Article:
Coal plant closures continue even as US ends 'Clean Power Plan'

NEW YORK (Reuters) - U.S. power firm Vistra Energy Corp said on Friday that it would shut two coal-fired plants for economic reasons, as closures in the industry continue apace despite the environment regulator saying this week he wanted to end the "war on coal."

Vistra's <VST.N> subsidiary Luminant will close two Texas power plants, it said in a statement on Friday. The announcement came just a week after Luminant revealed the closure of a further Texas plant.

Together the three plants will remove more than 4,200 megawatts (MW) of coal-generated power, enough to supply electricity to more than four million homes.

Environmental Protection Agency Administrator Scott Pruitt said on Tuesday he wanted to ease pressure on the coal industry by scrapping a package of rules put in place under President Barack Obama, known collectively as the Clean Power Plan.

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Coal mining in America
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Coal mining in America
circa 1935: Two miners at work in an anthracite mine near Scranton, Pennsylvania. (Photo by MPI/Getty Images)
Blaine Sergent, coal leader, putting up his check at end of day's work. Lejunior, Harlan Co., Ky. Sept. 13, 1946. | Location: Lejunior, Kentucky, USA. (Photo by � CORBIS/Corbis via Getty Images)
Row of Coal miners shanties on Elk River at Bream, W. Va. Location: Bream, West Virginia (Photo by Lewis W. Hine/Buyenlarge/Getty Images)
A coal miner stands on his front porch with his wife and their two children, in Bertha Hill, West Virginia, September, 1938. (Photo via Smith Collection/Gado/Getty Images).
(Original Caption) One of the earliest battlegrounds in the current strike of Miners of the steel companies 'captive' coal mines is pictured here. The scene is the captive mine of the united States Coal and Coke Company in Gary, West Virginia. Various weapons were brought into play, as members of an Independent Miner's Union engaged in a free for all with striking United Mine worker's pickets who sought to bar their entry. Two men were shot here. A skirmish is shown in progress on the battleground, as the men in the center of the photograph are being wetted down by a stream of water from a fire hose directed from inside the building.
Group portrait of boys working in #9 Breaker Pennsylvania Coal Company, Hughestown Borough, Pittston, PA, 1908. (Photo by Lewis W. Hine/Buyenlarge/Getty Images)
Photograph of Breaker Boys and Woodward Coal Breakers, Kingston, Pennsylvania. Dated 1906. (Photo by: Universal History Archive/UIG via Getty Images)
UNITED KINGDOM - MAY 31: Photograph by Herbert William Hughes (d 1937). Hughes was elected a member of the Royal Photographic Society in 1893, and became a fellow two years later. (Photo by SSPL/Getty Images)
Coal Miners Using Automatic Conveyor (Photo by George Rinhart/Corbis via Getty Images)
(Original Caption) Coal mining: Young boys working in Pennsylvania coal mine before the introduction of the child labor laws. Photograph ca. 1895 shows them standing with horses at mine entrances.
Red Jacket, West Virginia. Miner and wife with 5 children outside of tent.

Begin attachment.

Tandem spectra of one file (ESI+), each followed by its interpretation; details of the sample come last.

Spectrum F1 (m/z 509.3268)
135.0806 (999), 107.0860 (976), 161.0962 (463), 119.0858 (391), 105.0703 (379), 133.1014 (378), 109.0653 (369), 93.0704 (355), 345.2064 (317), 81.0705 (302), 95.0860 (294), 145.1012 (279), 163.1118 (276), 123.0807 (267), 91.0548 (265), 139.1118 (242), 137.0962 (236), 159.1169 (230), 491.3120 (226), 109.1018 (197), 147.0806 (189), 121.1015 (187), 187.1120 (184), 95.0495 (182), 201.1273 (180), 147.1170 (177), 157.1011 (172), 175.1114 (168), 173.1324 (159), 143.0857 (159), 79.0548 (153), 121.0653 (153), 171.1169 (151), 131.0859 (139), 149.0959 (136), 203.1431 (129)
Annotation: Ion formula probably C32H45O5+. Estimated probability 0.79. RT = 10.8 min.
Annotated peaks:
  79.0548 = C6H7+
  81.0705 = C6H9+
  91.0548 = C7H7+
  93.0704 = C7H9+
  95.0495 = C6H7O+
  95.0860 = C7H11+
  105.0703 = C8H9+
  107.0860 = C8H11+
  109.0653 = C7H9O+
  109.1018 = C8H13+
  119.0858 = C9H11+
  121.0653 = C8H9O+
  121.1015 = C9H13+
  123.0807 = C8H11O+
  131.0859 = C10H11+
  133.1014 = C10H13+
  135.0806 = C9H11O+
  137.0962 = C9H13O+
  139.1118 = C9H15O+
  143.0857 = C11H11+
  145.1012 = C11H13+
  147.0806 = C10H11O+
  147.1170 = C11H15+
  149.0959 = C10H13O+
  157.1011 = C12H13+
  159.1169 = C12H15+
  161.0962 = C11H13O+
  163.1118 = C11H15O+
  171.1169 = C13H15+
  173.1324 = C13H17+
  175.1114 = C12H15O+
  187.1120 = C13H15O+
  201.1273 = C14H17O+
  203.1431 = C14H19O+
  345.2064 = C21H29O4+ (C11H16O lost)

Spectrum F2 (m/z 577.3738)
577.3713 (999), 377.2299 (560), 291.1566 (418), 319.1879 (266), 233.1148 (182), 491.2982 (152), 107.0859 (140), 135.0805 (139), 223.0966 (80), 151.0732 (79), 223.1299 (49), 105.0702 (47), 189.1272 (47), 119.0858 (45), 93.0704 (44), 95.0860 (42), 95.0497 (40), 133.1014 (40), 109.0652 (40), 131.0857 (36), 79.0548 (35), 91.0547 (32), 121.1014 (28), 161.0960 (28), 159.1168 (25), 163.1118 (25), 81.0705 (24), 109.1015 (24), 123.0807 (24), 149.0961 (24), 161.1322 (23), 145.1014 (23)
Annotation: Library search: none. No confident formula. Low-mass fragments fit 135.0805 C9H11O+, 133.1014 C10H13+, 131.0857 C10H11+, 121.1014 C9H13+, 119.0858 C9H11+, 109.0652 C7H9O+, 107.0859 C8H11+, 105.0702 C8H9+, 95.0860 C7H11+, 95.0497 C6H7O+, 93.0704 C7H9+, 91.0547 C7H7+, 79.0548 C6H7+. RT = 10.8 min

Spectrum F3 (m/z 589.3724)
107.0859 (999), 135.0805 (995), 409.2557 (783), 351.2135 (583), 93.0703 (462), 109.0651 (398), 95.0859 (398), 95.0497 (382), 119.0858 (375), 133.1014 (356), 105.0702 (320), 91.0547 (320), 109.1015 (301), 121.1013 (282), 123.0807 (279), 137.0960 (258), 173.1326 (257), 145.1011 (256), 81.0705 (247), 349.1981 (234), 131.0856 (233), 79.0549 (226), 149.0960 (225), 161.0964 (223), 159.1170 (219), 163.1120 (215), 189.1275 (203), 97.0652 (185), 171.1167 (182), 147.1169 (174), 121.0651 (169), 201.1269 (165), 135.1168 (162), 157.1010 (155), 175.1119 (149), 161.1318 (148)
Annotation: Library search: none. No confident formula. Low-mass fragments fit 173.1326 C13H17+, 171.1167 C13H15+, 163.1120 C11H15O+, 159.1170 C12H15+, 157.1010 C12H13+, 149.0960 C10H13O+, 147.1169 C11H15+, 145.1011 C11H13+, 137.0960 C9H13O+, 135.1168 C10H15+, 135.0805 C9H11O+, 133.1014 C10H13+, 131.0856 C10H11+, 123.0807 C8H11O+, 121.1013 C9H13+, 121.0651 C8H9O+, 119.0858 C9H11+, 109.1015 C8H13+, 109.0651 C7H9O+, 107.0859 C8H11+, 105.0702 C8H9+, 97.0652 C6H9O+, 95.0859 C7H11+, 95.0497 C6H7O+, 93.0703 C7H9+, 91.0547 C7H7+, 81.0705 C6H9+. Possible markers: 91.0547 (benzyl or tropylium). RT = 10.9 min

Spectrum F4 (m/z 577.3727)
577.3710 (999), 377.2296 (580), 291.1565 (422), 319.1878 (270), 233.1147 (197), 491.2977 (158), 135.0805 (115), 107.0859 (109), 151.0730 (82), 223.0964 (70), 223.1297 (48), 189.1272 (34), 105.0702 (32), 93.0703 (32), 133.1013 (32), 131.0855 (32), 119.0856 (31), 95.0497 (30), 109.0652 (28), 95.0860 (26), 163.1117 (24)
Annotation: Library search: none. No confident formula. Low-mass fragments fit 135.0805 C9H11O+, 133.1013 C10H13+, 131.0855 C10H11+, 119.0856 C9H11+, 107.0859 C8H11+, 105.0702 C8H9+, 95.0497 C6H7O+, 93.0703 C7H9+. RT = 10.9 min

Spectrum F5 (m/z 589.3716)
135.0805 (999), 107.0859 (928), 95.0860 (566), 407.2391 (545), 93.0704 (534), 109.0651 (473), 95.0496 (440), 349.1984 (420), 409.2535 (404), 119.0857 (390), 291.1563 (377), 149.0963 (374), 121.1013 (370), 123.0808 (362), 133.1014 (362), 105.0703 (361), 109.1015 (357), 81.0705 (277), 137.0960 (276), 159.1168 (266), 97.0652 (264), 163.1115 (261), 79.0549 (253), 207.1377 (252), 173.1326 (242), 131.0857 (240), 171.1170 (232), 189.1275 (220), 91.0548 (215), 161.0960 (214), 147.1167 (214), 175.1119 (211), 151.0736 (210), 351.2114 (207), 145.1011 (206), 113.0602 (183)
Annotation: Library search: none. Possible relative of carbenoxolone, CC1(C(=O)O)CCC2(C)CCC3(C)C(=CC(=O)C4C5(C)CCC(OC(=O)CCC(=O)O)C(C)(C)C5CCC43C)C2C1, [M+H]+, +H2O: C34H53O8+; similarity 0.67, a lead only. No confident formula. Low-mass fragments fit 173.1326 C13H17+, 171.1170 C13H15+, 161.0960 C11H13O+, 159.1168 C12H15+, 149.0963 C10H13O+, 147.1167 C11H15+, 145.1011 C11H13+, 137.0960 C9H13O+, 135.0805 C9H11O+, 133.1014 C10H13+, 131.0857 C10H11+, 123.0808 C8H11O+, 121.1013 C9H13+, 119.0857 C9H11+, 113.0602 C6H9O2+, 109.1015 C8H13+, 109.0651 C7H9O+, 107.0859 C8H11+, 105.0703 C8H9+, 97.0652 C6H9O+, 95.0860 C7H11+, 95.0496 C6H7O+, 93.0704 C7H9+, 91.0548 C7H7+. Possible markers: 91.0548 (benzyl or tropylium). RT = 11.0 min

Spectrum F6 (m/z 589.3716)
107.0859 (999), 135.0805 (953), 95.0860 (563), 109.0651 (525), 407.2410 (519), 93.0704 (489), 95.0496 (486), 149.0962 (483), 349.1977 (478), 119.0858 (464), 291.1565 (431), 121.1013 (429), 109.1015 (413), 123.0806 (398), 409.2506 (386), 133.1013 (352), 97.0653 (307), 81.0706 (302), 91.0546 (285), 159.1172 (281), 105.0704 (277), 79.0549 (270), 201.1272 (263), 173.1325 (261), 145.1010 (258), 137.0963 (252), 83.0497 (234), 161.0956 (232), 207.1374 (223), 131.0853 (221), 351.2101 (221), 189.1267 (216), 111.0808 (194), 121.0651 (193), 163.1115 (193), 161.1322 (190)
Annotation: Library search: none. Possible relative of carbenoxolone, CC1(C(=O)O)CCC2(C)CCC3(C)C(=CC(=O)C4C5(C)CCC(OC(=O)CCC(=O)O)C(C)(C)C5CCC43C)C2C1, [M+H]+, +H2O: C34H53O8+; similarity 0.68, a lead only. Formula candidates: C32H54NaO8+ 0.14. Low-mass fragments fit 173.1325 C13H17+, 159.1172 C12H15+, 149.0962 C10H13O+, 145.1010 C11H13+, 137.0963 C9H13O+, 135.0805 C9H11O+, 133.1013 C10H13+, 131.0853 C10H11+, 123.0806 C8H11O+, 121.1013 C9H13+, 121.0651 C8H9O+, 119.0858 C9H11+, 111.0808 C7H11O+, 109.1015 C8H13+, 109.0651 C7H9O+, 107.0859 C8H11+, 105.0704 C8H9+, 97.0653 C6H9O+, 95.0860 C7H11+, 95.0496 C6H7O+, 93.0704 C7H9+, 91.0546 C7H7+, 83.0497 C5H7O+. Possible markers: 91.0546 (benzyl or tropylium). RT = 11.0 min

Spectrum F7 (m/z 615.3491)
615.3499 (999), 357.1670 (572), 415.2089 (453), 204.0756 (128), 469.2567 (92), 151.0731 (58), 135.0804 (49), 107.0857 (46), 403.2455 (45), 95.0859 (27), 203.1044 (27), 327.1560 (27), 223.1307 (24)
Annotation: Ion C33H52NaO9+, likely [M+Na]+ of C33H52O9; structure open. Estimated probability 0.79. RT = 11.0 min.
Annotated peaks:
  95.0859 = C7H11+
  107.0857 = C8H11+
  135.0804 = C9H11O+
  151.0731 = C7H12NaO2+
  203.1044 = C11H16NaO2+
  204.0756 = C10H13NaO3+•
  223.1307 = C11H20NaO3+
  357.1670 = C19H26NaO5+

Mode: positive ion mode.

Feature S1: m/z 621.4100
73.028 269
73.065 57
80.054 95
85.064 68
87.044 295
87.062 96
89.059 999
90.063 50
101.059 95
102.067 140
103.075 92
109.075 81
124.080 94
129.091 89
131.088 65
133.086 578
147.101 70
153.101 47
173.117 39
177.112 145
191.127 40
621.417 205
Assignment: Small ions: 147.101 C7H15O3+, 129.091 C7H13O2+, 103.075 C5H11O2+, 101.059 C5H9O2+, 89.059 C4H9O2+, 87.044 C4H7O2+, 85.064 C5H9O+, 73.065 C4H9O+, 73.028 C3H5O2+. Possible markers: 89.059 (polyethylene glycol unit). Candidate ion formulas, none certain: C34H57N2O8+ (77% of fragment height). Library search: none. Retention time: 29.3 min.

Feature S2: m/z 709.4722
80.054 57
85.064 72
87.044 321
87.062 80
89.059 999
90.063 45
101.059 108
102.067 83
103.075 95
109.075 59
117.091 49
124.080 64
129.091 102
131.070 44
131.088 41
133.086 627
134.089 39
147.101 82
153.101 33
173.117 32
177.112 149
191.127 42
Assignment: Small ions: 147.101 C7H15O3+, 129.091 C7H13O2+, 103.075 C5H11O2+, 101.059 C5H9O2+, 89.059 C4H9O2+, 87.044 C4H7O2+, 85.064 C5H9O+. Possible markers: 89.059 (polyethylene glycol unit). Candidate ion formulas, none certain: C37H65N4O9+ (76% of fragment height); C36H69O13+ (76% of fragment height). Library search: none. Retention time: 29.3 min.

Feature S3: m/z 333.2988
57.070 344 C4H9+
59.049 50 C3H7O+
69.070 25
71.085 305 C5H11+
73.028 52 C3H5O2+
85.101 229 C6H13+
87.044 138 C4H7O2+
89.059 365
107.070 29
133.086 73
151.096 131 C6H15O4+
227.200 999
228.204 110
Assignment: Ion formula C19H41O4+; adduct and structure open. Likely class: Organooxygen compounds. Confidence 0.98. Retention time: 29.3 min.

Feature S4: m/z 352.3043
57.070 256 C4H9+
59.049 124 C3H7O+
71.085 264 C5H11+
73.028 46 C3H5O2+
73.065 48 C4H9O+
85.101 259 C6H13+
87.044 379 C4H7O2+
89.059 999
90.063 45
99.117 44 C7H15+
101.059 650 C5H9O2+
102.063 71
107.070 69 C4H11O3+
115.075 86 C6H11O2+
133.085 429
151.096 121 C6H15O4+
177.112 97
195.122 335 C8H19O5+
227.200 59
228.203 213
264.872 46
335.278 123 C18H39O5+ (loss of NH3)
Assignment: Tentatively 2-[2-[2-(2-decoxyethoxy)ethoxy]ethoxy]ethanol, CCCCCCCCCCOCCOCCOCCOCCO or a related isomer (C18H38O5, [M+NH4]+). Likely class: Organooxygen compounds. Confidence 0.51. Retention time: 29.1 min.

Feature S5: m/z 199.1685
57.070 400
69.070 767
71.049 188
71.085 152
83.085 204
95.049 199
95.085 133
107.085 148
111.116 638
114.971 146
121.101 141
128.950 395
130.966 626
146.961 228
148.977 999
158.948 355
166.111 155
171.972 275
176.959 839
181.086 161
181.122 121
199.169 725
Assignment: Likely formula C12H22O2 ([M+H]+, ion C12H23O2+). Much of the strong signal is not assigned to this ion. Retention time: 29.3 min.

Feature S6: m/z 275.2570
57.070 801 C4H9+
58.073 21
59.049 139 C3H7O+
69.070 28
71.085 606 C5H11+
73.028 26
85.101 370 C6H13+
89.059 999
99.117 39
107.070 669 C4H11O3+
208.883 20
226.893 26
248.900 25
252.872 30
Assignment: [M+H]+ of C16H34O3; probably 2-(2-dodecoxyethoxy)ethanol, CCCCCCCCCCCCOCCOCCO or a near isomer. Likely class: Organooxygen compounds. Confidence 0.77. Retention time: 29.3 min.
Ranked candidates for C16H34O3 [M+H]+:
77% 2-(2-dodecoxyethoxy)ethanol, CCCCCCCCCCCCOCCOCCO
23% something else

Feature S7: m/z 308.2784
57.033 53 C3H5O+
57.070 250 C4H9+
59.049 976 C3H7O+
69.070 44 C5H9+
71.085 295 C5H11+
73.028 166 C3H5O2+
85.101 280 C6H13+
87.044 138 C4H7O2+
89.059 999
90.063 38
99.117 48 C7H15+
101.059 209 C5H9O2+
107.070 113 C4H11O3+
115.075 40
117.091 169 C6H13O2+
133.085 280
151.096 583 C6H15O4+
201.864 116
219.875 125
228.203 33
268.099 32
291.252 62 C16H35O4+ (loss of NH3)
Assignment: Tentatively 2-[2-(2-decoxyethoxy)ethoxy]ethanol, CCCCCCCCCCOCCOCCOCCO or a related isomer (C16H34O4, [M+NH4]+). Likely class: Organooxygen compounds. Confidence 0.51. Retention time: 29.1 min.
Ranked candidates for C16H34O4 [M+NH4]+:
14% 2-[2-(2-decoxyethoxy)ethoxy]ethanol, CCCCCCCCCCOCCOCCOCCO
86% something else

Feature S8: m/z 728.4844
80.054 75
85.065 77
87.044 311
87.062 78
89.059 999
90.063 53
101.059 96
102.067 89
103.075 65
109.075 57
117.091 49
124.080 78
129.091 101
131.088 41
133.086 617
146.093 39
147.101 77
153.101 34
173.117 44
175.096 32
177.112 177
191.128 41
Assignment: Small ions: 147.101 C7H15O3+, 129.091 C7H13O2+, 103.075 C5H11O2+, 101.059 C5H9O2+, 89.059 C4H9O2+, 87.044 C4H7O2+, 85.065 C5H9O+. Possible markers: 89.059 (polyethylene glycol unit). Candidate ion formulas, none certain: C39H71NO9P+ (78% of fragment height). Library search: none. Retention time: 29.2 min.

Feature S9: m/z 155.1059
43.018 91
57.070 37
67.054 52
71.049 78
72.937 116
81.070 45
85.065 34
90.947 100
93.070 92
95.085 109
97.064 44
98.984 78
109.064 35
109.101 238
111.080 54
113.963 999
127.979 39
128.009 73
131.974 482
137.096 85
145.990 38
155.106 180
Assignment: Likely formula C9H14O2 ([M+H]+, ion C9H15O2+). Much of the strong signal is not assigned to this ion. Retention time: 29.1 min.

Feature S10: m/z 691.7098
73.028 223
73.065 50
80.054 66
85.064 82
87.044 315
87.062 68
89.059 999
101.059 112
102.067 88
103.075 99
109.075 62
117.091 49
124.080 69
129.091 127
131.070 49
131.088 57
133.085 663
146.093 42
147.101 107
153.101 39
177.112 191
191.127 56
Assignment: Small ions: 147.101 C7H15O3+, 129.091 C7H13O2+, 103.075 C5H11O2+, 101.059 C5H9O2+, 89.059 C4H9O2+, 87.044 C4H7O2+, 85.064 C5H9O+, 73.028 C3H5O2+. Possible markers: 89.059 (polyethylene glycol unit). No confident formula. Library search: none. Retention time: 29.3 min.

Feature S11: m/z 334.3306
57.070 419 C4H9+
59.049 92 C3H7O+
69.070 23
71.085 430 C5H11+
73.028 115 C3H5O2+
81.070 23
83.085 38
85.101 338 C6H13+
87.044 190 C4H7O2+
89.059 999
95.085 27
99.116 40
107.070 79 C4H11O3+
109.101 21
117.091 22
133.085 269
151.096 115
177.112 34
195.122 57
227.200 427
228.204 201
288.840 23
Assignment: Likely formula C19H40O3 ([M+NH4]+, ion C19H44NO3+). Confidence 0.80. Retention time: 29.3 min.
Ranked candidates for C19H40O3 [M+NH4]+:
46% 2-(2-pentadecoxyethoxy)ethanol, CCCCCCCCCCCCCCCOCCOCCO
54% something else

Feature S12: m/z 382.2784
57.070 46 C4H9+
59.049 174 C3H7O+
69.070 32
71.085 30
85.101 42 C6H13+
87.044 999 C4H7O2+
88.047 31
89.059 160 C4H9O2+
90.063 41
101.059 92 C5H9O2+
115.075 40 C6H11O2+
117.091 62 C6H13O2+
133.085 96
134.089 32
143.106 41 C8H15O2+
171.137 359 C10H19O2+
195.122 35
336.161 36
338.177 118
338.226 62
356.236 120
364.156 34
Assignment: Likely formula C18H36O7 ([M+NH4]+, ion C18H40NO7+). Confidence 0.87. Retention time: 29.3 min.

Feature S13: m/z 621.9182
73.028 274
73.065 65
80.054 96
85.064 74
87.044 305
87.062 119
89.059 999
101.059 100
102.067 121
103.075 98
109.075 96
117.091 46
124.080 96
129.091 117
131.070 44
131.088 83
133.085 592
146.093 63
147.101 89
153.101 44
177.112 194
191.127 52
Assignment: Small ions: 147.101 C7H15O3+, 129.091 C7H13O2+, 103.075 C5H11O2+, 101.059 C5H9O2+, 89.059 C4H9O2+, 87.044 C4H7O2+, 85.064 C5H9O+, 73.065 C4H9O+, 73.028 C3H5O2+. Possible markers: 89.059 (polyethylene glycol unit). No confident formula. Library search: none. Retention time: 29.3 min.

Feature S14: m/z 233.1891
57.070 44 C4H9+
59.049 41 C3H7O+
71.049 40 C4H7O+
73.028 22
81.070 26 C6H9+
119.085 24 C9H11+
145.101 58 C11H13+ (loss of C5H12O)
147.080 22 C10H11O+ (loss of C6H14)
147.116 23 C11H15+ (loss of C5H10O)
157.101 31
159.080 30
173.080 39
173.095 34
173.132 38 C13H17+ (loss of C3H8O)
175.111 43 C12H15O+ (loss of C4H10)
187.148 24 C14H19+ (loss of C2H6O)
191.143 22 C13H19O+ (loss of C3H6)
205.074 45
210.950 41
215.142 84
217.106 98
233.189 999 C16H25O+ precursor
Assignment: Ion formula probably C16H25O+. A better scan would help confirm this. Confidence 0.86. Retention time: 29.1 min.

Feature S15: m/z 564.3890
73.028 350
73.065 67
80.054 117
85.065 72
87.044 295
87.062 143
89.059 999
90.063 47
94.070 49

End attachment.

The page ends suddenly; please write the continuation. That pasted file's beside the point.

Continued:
Three Coal Breaker Boys, Woodward Coal Mines, Kingston, Pennsylvania, USA, circa 1890. (Photo by: Universal History Archive/UIG via Getty Images)
(Original Caption) Mine 'Tipple Boy', West Virginia coal mine. Photograph by Lewis Hine, 1908. BPA 2 #3116.
Portrait of 15-year Old Boy Working as Trapper at Coal Mine, His only Job is to Open and Close the Door, West Virginia, USA, circa 1908. (Photo by: Universal History Archive/UIG via Getty Images)
Striking coal miners return to work at the Haveco Mine in West Virginia. (Photo by Library of Congress/Corbis/VCG via Getty Images)
(Original Caption) 12/29/1951-West Frankfurt, IL- Weary and covered with coal dust after spending eight hours in the New Orient mine at West Frankfort, IL, John L. Lewis, United Mine Workers' head, pauses to answer reporters' questions. Lewis and other investigators are seeking the cause of the blast which recently took the lives of 119 miners.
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The plan had sought to reduce greenhouse gas emissions from power plants through a series of emissions caps. Fossil fuel companies and some states have said the regulations were too onerous and the plan was halted before it came into effect by the Supreme Court.

But the new closures show regulation is not the only pressure on coal. Cheap gas from record shale production over the past decade has made some older coal plants uneconomic, especially those that require costly upgrades to meet increasingly strict environmental rules, often imposed by states.

EPA officials had no immediate comment.

"It's ironic that this news comes the same week the Trump administration chose to roll back the Clean Power rule that would have reduced power plant climate-altering pollution," said Ilan Levin, Texas Director of anti-pollution pressure group the Environmental Integrity Project, in a statement on Friday.

The capacity of U.S. coal plants expected to shut in 2018 is now more than 13,600 MW compared with an expected 7,600 MW in 2017 and almost 13,000 MW in 2016. In 2015, power companies shut almost 18,000 MW of coal-fired generation, the most in any year.

Coal served as the primary fuel source for U.S. power plants for a century, but its use has been declining since a peak in 2007, around the same time drillers started pulling gas out of shale formations.

Gas became the leading power plant fuel in 2016 when the amount of coal used to produce electricity fell to its lowest level since 1982, according to federal data.

(Reporting By Emily Flitter and Scott DiSavino, Editing by Rosalba O'Brien)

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